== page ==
What can we tell, just by looking, how difficult this Caille double slot machine was to make? The mechanics of the machine were standard, but the oak case, the tin lithographic wheels, the iron castings were better than anything else on a regular machine. Especially the iron castings–they were much more elaborate, and much more work went into them. From the coin receiver to the handles, it was fancier.
What’s your favorite detail on this Caille double slot machine? The overall look of the front of it. It has a slant front to it, which is unique. I don’t know of any other machine produced like that. The tin wheels are beautiful. The styling of the iron castings are special. There’s a great look to them, great eye appeal.
Was Caille the only manufacturer that got this elaborate with the iron castings for its gambling machines? They didn’t put them on other machines. This particular model had all the bells and whistles. And it’s also a very well-made machine. These were workhorses, made to last.
Yes. This is a good place in the conversation to point out that, then as now, angry losers would take their frustrations out on these slot machines… [Laughs] You’ve got a bunch of drunks hitting it, punching it, and it’s getting a lot of use. Gambling is gambling.
Do we have any clues as to why this particular Caille double slot machine survived in such good condition? If I’m not mistaken, it was only in two families, and it wasn’t moved around a lot. It was always revered as something special. Therefore, it lasted.
Do we have any idea where the Caille double slot machine was first installed? That I don’t know.
But it wouldn’t have gone to a robber baron’s mansion, yes? It would have been commissioned for a public venue? When it was first produced, yes. But I believe it descended through the families. Whoever owned it originally [might have run a] saloon or a hall.
The Caille double slot machine was sold in working condition. How important is that? If it didn’t work, would it be worthless? It’s all reparable. Guys have been doing restorations and repairs on these from the day they were made. It’s almost a lost art. A dozen guys could take apart and rebuild this entire machine, but not a lot of younger guys could fill their shoes. The number of guys who know these machines will decrease with time, unfortunately.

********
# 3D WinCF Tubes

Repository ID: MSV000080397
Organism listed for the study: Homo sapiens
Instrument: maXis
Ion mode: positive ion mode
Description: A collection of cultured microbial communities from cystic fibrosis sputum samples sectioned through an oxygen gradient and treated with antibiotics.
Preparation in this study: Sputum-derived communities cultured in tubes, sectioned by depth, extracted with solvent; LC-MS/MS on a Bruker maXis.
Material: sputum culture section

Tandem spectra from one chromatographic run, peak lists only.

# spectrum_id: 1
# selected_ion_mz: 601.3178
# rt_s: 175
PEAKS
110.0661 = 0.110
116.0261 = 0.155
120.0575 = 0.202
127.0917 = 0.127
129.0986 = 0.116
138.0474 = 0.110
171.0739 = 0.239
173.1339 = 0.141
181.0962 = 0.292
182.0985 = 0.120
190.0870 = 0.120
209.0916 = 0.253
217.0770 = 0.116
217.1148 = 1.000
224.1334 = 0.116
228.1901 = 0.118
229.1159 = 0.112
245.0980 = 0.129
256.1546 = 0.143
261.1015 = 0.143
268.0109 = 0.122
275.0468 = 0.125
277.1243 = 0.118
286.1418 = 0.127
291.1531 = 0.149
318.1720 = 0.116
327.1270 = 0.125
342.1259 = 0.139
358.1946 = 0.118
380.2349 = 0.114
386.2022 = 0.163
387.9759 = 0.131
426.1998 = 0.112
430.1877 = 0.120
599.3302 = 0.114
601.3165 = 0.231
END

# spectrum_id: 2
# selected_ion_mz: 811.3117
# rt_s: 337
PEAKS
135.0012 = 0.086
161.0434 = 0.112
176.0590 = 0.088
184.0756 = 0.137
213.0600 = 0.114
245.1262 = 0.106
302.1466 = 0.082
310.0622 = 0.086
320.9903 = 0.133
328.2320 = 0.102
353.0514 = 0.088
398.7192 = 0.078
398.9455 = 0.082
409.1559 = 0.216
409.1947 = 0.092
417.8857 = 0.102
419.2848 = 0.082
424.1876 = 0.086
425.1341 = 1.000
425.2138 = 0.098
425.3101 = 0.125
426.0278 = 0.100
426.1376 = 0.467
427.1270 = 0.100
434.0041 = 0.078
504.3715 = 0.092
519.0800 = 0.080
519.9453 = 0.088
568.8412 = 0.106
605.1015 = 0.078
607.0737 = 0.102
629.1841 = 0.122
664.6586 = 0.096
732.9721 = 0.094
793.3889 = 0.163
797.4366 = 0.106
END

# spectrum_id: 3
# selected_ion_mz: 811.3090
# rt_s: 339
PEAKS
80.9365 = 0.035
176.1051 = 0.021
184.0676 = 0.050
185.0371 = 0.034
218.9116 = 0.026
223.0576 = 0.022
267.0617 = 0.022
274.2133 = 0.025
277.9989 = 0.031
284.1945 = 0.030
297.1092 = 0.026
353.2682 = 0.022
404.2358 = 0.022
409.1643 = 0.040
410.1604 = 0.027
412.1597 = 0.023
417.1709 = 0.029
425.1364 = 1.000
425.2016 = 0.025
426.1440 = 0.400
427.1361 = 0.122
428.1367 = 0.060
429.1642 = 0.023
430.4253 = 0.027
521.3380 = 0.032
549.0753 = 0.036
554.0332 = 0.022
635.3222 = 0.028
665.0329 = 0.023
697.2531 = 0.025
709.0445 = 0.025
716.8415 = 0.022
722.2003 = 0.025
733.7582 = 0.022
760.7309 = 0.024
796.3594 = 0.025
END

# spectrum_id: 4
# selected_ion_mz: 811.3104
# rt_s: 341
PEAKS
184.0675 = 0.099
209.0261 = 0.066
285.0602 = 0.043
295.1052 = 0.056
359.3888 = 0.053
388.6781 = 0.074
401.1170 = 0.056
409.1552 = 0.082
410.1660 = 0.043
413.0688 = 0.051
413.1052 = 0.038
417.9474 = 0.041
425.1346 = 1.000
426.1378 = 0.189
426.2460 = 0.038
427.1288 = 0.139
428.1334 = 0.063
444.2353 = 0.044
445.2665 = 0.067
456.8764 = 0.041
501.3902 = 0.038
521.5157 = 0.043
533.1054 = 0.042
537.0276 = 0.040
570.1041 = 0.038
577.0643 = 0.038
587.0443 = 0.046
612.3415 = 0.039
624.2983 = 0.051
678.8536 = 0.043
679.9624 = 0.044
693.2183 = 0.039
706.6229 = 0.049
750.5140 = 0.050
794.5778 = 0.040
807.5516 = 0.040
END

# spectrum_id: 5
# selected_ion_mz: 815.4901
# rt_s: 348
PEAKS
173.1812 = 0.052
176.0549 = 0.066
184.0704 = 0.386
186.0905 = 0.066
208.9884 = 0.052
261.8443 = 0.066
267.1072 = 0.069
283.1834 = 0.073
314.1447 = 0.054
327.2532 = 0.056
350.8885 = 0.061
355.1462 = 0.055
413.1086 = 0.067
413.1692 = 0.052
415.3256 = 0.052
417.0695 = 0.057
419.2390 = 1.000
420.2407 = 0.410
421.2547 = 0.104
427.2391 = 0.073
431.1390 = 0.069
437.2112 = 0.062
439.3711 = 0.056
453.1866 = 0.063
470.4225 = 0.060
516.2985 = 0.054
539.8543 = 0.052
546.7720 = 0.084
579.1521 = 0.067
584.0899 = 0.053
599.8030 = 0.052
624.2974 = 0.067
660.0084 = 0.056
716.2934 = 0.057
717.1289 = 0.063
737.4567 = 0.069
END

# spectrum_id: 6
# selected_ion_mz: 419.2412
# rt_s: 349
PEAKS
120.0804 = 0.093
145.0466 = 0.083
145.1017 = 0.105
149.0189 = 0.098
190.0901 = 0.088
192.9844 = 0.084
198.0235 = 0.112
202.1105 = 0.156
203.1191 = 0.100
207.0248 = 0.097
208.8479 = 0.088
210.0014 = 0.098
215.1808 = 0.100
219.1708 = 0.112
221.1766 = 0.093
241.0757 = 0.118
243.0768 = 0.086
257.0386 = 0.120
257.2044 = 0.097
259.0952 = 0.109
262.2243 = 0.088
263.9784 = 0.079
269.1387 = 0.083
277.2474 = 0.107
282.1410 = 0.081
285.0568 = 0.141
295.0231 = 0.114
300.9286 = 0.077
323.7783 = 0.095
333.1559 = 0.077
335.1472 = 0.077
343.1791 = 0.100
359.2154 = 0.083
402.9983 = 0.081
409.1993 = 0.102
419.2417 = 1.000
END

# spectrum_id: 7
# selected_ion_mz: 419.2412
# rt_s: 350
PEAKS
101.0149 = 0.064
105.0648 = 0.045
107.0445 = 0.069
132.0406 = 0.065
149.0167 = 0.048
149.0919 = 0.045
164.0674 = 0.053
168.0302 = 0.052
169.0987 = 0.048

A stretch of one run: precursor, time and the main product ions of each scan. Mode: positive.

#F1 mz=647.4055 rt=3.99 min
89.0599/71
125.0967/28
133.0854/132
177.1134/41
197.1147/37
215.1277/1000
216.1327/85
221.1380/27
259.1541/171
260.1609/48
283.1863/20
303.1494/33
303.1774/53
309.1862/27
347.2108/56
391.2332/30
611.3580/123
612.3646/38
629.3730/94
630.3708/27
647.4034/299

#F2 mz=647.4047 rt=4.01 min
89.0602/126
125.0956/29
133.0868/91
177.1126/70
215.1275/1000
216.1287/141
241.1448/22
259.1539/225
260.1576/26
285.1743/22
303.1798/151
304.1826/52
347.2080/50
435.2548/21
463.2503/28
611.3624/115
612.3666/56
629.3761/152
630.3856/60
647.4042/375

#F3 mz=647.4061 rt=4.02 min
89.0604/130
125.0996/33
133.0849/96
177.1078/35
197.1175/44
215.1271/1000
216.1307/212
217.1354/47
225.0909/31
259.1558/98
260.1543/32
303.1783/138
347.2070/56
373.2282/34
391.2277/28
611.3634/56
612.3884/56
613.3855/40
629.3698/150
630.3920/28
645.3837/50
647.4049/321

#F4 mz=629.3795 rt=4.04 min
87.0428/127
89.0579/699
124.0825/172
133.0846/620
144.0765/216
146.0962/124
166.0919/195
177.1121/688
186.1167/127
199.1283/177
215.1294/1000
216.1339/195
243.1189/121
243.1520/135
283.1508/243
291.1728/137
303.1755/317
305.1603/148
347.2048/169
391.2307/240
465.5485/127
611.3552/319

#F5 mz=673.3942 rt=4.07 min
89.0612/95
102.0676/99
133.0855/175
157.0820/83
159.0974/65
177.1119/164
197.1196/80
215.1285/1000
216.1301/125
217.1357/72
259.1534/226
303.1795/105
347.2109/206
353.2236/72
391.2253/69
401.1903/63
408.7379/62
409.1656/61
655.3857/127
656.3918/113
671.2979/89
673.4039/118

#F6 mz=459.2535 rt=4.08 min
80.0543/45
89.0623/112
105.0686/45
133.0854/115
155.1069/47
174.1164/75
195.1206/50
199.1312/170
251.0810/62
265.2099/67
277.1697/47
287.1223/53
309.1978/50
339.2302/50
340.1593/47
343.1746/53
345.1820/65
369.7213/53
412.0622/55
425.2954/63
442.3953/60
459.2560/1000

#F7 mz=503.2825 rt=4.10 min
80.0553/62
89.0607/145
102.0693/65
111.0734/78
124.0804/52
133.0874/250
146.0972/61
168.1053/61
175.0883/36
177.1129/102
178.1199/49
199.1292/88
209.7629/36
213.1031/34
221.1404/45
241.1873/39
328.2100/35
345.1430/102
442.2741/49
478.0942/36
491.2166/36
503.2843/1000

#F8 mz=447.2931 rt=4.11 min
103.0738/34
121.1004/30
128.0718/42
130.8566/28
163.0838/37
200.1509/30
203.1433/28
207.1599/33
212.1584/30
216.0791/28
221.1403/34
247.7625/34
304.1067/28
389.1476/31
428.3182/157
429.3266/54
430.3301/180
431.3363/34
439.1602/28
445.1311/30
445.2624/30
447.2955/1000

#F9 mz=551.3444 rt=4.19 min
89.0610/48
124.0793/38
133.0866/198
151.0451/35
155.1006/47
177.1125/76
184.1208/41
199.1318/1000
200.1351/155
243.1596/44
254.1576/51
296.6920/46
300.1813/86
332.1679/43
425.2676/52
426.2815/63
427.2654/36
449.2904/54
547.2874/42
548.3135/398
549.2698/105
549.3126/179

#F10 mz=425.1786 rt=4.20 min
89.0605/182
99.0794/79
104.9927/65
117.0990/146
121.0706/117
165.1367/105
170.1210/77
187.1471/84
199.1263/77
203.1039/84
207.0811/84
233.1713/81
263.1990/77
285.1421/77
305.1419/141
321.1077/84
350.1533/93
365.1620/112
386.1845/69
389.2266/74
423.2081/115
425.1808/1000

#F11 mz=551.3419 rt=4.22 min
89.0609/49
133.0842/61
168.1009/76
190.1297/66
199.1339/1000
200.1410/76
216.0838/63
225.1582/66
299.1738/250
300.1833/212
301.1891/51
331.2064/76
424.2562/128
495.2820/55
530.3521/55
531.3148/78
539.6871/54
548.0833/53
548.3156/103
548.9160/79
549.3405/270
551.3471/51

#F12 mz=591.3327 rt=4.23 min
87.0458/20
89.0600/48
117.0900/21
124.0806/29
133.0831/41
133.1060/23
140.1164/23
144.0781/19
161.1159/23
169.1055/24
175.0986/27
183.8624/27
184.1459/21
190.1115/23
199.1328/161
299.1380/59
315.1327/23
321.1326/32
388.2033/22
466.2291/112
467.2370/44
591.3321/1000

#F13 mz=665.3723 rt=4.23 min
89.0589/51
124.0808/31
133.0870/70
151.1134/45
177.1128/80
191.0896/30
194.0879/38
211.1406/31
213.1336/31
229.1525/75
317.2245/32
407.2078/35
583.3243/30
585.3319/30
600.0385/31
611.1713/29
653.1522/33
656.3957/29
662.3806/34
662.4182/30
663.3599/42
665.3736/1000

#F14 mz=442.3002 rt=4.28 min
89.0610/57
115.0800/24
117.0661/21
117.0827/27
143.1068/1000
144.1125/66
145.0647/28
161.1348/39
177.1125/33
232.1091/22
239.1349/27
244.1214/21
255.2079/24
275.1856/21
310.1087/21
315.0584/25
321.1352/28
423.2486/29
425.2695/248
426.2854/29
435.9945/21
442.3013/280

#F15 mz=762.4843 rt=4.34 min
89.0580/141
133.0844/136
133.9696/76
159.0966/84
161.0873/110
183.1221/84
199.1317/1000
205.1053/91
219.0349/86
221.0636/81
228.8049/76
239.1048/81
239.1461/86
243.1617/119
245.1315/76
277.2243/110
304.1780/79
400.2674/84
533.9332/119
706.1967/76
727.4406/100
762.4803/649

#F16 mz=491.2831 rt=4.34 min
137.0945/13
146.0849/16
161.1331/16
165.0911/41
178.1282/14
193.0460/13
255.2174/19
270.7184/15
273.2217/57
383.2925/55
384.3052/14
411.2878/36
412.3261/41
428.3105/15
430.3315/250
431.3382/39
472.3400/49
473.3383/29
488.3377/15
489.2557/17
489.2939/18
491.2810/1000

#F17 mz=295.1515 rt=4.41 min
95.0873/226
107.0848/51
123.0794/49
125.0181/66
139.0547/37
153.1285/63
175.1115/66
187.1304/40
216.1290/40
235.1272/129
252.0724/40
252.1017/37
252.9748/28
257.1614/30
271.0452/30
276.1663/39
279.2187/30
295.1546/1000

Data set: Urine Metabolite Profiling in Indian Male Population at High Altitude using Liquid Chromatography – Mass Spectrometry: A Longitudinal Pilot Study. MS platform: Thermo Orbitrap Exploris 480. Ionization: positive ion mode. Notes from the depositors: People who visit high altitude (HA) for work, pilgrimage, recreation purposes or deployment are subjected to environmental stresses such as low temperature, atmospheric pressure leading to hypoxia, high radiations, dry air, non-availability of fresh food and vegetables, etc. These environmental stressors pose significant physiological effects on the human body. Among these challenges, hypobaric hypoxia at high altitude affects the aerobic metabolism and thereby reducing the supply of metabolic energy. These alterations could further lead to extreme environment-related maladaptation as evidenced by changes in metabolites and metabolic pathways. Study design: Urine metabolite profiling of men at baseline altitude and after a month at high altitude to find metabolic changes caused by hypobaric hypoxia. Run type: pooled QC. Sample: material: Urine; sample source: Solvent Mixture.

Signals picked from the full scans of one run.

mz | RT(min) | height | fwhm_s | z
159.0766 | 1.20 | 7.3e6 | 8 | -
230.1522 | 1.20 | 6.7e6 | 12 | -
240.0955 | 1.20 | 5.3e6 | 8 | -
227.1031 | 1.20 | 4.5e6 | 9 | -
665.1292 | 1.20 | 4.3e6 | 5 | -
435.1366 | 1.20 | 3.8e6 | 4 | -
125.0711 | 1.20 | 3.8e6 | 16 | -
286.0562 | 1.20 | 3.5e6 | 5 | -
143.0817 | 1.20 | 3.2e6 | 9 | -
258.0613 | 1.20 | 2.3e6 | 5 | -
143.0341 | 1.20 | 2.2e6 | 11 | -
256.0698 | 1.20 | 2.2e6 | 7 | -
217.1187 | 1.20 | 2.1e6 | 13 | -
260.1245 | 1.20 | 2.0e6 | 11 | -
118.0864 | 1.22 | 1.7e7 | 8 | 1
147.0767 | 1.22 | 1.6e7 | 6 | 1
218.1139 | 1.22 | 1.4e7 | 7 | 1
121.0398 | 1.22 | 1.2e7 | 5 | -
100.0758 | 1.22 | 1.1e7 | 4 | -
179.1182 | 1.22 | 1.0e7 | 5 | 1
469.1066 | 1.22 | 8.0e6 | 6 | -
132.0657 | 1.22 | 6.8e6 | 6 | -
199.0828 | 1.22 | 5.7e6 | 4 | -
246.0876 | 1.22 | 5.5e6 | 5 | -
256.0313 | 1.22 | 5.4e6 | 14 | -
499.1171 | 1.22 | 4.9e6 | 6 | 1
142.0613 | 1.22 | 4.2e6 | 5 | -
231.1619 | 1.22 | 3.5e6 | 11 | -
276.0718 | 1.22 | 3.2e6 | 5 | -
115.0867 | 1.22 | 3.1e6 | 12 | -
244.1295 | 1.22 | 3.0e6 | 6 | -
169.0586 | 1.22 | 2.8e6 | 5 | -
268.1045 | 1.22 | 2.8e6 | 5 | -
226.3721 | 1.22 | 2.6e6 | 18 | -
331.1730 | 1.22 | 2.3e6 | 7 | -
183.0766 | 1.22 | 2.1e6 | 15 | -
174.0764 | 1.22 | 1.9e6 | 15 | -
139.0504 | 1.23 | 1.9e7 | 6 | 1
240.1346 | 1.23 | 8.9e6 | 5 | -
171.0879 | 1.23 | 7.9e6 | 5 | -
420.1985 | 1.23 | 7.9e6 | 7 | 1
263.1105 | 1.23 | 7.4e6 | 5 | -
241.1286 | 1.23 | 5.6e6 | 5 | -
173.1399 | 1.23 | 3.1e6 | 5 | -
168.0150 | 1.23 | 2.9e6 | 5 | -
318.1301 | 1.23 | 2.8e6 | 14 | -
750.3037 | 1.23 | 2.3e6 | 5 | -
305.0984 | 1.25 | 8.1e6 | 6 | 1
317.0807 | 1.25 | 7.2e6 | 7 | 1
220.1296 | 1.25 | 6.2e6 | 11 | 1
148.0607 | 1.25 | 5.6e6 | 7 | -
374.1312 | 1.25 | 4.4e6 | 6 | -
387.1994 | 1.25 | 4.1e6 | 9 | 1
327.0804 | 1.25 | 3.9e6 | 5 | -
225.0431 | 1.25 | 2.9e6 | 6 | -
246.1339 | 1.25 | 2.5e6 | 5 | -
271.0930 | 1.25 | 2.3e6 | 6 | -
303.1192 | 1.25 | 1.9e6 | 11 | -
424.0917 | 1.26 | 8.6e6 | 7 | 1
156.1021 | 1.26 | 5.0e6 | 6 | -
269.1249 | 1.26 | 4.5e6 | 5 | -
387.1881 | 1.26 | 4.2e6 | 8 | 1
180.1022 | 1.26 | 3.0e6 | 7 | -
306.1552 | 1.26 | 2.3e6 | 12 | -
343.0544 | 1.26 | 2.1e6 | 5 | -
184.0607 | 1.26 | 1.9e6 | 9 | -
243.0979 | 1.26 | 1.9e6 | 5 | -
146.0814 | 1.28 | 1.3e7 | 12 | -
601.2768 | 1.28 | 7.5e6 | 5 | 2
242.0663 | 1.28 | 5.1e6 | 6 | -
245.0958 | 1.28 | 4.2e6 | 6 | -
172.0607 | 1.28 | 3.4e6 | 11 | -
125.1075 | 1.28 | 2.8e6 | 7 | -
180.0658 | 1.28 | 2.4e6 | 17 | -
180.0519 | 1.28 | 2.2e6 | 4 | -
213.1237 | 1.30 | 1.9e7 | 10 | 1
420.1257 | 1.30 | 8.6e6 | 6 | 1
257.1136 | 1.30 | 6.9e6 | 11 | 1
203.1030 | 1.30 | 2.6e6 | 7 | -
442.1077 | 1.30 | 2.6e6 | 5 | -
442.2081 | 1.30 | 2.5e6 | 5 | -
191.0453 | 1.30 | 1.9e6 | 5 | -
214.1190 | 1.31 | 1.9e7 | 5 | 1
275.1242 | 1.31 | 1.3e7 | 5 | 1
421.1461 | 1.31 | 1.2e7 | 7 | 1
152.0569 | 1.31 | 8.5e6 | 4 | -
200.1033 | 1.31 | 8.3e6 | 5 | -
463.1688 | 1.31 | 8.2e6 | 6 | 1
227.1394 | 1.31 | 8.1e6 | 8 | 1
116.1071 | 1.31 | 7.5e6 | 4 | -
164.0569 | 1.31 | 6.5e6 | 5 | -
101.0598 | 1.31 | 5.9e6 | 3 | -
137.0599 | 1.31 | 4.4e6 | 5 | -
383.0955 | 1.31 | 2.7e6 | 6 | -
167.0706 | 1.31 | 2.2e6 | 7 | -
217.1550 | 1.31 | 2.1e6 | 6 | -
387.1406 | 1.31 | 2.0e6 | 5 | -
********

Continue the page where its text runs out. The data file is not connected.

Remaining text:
What is the Caille double slot machine like in person? It’s a beautiful piece. It has great detail, great color, great eye appeal, great presence. Even when it was in the consignor’s house, among the rest of his collection, it stood out.
Did you play the Caille double slot machine? Yes.
What was that like? It was fun! [laughs] A nice, smooth-running machine.
And the 2017 sale at Morphy’s was the first time one of the three known musical Caille doubles went to auction? It was the first public auction, to my knowledge.
How did you set the $400,000 to $600,000 estimate? It is hard to establish estimates for pieces that are unique. But I looked at what standard doubles sell for. They go for a range of $80,000 to $120,000. This machine is 50 times more rare than those others.
What do you recall of the auction? It sold in Las Vegas. We had a good crowd that day, 120 to 170 people there. There were three to four people bidding up to the $150,000 range. At the end, it was two guys, going head to head.
The Caille double slot machine notched a world auction record for its make and model because it was the first to sell at auction. What other records did it set? Is it a record for any Caille machine? Yes. And I don’t know of any [other] doubles that have brought over $200,000.
How long do you think the record will stand? I don’t know. Hopefully, we’ll break it next year [laughs].
What’s out there that could break the record? The same machine, or one of the other two. Now if a true triple [an antique gambling machine that features three conjoined slots rather than two] came up, it would probably bring more money. An original triple should bring $400,000 to $500,000. I don’t believe a triple has ever been to auction. [Since taking this interview, a Caille triple did come to auction, selling for $200,000 plus the buyer’s premium.]
Why will this Caille double slot machine stick in your memory? Because of its eye appeal, its originality, and because I know how rare it is. I’m in a great position–I get to see lots of private collections. It [this machine] is just not out there.